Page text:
Researchers from Manchester, UK, working with scientists in California, have found that certain molecules long thought to promote cancer growth, actually suppress tumors, suggesting that therapeutic approaches should aim to restore, rather than block, their activity. The protein kinase C (PKC) family of molecules are enzymes that facilitate a range of cellular processes, including cell survival, proliferation, migration, and death. In the 1980s, it was found that PKCs were activated by cancer-causing phorbol esters, and that led to the conclusion that PKCs themselves induced the development of tumors. However, attempts to develop new treatments that prevent tumor cell growth by blocking the activity of PKCs have had little success. A recent study involving Manchester scientists, the findings of which have been published in the January 29, 2015 issue of Cell, has explored the effect of mutations in PKC on tumor growth. The article is titled “Cancer-Associated Protein Kinase C Mutations Reveal Kinase’s Role as Tumor Suppressor.” Dr. John Brognard, from the Cancer Research UK Manchester Institute at The University of Manchester – part of the Manchester Cancer Research Centre – said: “Despite phorbol esters being known to cause cancers, we’ve seen frustratingly little progress when targeting PKCs to stop tumor growth.” The Manchester group collaborated with a team from the University of California, San Diego, to analyze PKC mutations in human cancer cells. They found that most were ‘loss of function’ mutations, meaning that the genetic changes stopped PKC from working. When they corrected these mutations in bowel cancer cells, they saw a reduction in tumor growth, meaning that contrary to the previous understanding, PKC normally acts to block cancer.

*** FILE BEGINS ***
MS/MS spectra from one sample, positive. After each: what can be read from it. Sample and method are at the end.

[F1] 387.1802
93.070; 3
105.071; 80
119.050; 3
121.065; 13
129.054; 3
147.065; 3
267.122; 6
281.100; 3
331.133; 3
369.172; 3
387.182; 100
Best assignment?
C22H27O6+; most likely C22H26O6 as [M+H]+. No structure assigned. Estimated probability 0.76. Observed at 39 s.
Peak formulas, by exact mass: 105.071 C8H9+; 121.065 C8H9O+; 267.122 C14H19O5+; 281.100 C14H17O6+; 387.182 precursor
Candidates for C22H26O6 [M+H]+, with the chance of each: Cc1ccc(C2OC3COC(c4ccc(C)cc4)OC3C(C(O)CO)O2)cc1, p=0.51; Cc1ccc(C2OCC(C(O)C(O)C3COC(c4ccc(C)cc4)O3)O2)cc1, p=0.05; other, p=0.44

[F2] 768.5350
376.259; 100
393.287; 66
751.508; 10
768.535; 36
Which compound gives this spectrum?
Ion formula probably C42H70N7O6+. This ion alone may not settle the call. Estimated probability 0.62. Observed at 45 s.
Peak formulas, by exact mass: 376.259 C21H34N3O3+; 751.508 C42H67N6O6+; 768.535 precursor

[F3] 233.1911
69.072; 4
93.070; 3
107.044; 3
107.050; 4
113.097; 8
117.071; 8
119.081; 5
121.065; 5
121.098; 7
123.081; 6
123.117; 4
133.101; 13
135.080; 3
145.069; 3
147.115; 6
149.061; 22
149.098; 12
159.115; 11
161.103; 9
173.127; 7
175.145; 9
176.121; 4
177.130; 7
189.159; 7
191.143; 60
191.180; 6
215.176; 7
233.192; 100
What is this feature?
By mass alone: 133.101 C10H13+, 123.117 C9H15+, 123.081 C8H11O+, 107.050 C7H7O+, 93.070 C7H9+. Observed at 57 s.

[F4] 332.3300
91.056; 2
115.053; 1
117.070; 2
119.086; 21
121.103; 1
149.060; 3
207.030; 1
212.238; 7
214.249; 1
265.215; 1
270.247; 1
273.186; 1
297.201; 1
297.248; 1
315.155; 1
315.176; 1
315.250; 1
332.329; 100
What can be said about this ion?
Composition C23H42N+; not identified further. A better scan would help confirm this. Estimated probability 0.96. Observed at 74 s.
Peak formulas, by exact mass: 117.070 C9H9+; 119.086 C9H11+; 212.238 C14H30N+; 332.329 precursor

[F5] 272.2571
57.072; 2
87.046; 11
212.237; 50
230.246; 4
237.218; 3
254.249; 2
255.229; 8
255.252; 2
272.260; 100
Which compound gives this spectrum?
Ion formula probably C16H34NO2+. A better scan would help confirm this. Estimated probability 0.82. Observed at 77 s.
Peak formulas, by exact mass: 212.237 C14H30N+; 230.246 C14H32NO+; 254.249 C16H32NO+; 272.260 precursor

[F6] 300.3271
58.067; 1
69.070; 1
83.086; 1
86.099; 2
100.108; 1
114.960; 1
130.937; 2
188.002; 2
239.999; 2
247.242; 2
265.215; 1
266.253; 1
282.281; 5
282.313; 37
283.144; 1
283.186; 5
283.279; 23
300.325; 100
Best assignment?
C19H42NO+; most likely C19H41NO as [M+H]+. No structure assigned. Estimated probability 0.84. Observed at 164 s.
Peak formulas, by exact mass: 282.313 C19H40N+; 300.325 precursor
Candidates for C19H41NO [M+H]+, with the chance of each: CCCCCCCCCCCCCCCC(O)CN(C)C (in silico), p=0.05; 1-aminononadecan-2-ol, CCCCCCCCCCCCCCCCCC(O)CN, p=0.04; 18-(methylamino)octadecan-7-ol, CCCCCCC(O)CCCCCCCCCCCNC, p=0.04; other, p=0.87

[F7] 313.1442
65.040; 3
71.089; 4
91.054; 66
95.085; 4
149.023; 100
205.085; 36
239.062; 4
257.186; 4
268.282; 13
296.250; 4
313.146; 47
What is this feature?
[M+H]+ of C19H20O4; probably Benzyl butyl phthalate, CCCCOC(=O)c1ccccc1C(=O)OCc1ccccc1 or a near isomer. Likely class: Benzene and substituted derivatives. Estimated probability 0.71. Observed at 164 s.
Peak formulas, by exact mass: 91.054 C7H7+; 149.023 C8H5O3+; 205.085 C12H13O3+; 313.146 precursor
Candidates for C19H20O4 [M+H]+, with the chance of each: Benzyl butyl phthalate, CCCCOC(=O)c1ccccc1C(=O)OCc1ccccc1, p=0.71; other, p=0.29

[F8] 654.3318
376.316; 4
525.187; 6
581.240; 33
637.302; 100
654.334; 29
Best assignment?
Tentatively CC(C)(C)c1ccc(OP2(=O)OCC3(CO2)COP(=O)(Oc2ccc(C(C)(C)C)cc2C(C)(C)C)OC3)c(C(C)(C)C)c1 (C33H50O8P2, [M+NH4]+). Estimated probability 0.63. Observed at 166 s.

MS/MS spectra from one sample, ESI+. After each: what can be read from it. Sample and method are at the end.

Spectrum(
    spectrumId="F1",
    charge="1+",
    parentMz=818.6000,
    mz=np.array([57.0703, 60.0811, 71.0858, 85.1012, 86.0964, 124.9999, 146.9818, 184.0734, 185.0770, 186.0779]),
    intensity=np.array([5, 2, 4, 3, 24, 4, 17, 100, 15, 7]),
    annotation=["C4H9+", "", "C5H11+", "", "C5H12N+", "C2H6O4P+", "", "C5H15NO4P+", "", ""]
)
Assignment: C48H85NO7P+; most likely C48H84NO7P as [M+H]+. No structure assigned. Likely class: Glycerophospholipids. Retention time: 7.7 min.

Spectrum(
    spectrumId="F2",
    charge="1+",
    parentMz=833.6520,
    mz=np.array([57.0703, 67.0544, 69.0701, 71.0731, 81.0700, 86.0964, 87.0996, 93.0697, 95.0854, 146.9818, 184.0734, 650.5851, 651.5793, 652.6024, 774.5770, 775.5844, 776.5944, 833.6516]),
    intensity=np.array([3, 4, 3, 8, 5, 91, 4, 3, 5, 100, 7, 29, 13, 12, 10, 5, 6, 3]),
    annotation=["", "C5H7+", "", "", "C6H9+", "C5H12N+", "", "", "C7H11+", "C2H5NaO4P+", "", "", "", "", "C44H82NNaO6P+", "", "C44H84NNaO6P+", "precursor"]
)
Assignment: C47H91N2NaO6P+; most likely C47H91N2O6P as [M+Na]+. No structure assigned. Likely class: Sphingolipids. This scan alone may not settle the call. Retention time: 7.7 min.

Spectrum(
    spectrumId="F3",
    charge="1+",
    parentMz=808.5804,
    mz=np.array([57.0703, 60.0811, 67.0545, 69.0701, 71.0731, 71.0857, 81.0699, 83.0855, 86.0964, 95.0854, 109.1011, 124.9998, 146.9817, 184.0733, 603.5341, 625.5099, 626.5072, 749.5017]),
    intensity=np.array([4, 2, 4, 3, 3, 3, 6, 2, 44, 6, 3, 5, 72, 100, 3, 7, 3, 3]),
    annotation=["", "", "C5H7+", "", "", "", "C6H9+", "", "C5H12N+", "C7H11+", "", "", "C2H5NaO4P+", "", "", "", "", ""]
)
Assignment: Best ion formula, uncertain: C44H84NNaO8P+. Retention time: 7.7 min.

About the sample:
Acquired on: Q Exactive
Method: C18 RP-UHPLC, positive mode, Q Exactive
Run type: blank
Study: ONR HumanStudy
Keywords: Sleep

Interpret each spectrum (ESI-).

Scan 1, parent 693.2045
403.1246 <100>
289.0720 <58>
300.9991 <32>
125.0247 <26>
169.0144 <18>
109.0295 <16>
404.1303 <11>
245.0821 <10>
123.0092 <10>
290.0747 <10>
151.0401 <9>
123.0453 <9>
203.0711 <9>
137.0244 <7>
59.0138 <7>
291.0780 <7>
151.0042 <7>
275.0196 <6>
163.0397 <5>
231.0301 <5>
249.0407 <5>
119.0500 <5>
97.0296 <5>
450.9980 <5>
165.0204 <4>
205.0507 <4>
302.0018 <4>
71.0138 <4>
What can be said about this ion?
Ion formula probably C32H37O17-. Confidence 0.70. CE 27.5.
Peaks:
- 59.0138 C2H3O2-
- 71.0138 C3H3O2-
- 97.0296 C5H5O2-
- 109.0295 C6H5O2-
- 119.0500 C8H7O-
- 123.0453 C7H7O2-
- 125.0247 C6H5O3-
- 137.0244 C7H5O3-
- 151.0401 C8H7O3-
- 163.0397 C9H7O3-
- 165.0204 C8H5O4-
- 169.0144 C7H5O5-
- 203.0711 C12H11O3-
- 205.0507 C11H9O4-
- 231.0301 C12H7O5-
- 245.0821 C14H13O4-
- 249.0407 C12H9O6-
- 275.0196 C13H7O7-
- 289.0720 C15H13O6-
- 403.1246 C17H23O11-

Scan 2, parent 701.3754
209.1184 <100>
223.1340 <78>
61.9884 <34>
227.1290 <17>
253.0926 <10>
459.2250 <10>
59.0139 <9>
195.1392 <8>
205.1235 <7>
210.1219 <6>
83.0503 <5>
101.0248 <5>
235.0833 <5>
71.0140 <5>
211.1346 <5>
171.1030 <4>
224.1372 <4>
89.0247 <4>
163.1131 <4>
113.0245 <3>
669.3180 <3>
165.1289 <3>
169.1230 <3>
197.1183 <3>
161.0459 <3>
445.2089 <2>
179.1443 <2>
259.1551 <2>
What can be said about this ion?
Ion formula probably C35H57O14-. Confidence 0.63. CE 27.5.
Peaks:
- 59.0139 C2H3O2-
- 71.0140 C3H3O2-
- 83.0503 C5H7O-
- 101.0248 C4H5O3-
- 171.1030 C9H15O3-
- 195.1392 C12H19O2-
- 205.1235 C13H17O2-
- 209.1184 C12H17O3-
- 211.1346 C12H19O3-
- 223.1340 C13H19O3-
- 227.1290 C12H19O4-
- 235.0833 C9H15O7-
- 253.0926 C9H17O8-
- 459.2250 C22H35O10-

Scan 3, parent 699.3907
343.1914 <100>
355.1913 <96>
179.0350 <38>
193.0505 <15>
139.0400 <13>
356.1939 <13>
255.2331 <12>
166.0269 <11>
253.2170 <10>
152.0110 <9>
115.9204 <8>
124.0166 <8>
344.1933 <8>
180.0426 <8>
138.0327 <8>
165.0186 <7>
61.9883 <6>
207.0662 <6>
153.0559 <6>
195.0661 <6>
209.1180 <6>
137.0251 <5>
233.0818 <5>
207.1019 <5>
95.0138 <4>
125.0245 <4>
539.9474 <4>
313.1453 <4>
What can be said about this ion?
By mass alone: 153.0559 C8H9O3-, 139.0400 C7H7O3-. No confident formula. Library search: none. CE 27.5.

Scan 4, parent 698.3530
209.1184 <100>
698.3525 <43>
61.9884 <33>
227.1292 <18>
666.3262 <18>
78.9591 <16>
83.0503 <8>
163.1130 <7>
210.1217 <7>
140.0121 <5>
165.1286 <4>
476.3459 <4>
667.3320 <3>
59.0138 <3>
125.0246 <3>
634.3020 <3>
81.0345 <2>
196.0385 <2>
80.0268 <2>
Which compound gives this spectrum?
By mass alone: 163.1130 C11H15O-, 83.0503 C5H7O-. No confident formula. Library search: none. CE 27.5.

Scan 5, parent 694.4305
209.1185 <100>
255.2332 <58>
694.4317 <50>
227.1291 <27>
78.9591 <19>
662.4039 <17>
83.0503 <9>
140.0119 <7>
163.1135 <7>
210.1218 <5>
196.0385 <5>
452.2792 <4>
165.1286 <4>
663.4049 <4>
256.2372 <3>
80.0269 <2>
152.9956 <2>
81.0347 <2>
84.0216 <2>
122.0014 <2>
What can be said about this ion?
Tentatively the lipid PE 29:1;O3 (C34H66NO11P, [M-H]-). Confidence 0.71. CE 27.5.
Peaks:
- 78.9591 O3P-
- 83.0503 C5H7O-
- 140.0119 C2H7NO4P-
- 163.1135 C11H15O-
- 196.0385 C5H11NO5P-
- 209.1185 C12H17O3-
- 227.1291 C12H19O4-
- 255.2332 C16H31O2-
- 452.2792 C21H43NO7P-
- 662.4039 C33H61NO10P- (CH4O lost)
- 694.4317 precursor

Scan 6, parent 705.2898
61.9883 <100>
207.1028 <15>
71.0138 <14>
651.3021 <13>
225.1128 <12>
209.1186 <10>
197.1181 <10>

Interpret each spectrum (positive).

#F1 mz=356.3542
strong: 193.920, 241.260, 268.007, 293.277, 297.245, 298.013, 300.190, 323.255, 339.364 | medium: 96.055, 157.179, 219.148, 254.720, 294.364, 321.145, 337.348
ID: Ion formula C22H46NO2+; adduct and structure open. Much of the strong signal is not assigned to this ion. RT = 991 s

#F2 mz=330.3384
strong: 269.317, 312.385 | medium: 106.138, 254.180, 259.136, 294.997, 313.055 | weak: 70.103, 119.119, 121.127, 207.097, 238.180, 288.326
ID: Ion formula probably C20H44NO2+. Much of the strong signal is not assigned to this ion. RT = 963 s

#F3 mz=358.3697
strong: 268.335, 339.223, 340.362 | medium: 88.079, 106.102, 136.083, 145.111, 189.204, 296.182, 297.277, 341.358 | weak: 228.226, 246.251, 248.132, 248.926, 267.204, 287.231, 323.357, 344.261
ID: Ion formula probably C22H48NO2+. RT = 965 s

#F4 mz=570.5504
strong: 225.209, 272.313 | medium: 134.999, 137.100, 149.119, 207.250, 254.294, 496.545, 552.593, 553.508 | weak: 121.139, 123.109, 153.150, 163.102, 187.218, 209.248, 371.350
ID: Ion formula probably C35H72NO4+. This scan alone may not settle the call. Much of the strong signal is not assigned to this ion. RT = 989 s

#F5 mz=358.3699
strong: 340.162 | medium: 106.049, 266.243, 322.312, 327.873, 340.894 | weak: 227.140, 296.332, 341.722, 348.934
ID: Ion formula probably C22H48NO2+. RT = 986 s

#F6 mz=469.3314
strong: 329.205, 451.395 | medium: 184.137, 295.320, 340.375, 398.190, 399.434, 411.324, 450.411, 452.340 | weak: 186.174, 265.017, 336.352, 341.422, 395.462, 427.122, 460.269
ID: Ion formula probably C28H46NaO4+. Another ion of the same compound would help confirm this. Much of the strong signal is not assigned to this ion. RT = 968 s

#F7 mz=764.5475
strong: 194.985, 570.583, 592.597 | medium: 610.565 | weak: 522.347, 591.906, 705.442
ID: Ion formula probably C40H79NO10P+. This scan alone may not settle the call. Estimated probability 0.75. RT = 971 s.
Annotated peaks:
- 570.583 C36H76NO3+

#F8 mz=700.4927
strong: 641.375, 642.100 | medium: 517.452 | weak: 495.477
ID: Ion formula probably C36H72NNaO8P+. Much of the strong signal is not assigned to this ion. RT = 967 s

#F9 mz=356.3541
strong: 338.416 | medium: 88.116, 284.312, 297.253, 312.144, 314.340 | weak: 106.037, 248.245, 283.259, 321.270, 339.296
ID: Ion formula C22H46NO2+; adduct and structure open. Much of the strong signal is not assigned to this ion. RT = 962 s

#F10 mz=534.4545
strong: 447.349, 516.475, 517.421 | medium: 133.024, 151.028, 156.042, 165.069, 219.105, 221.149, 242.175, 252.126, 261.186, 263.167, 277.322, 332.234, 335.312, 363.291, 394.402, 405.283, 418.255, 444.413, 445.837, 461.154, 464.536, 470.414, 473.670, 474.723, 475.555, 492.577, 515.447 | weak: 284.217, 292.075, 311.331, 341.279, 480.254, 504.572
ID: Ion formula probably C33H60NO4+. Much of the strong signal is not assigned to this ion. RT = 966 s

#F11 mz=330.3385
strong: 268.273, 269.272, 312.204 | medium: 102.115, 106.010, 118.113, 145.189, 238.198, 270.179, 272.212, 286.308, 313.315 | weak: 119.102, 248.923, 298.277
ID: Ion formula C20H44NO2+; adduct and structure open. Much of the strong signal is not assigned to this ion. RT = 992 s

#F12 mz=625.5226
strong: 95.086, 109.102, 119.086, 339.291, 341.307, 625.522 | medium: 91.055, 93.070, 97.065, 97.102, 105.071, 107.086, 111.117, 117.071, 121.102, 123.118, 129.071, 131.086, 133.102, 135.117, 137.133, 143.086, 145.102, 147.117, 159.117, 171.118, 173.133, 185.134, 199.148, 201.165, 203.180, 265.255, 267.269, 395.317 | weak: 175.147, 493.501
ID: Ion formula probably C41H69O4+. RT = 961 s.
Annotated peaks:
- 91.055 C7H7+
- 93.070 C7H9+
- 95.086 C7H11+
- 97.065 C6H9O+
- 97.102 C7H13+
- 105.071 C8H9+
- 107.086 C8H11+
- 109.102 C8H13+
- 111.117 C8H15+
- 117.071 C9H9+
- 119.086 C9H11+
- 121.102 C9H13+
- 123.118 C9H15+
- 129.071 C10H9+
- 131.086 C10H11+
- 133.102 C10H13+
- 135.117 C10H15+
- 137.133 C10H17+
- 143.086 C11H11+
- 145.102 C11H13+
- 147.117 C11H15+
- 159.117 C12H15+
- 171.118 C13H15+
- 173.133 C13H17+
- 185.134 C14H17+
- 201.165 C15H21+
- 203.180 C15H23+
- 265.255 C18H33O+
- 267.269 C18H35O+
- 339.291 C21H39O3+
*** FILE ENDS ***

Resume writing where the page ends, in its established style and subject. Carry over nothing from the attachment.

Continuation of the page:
Login Or Register To Read Full Story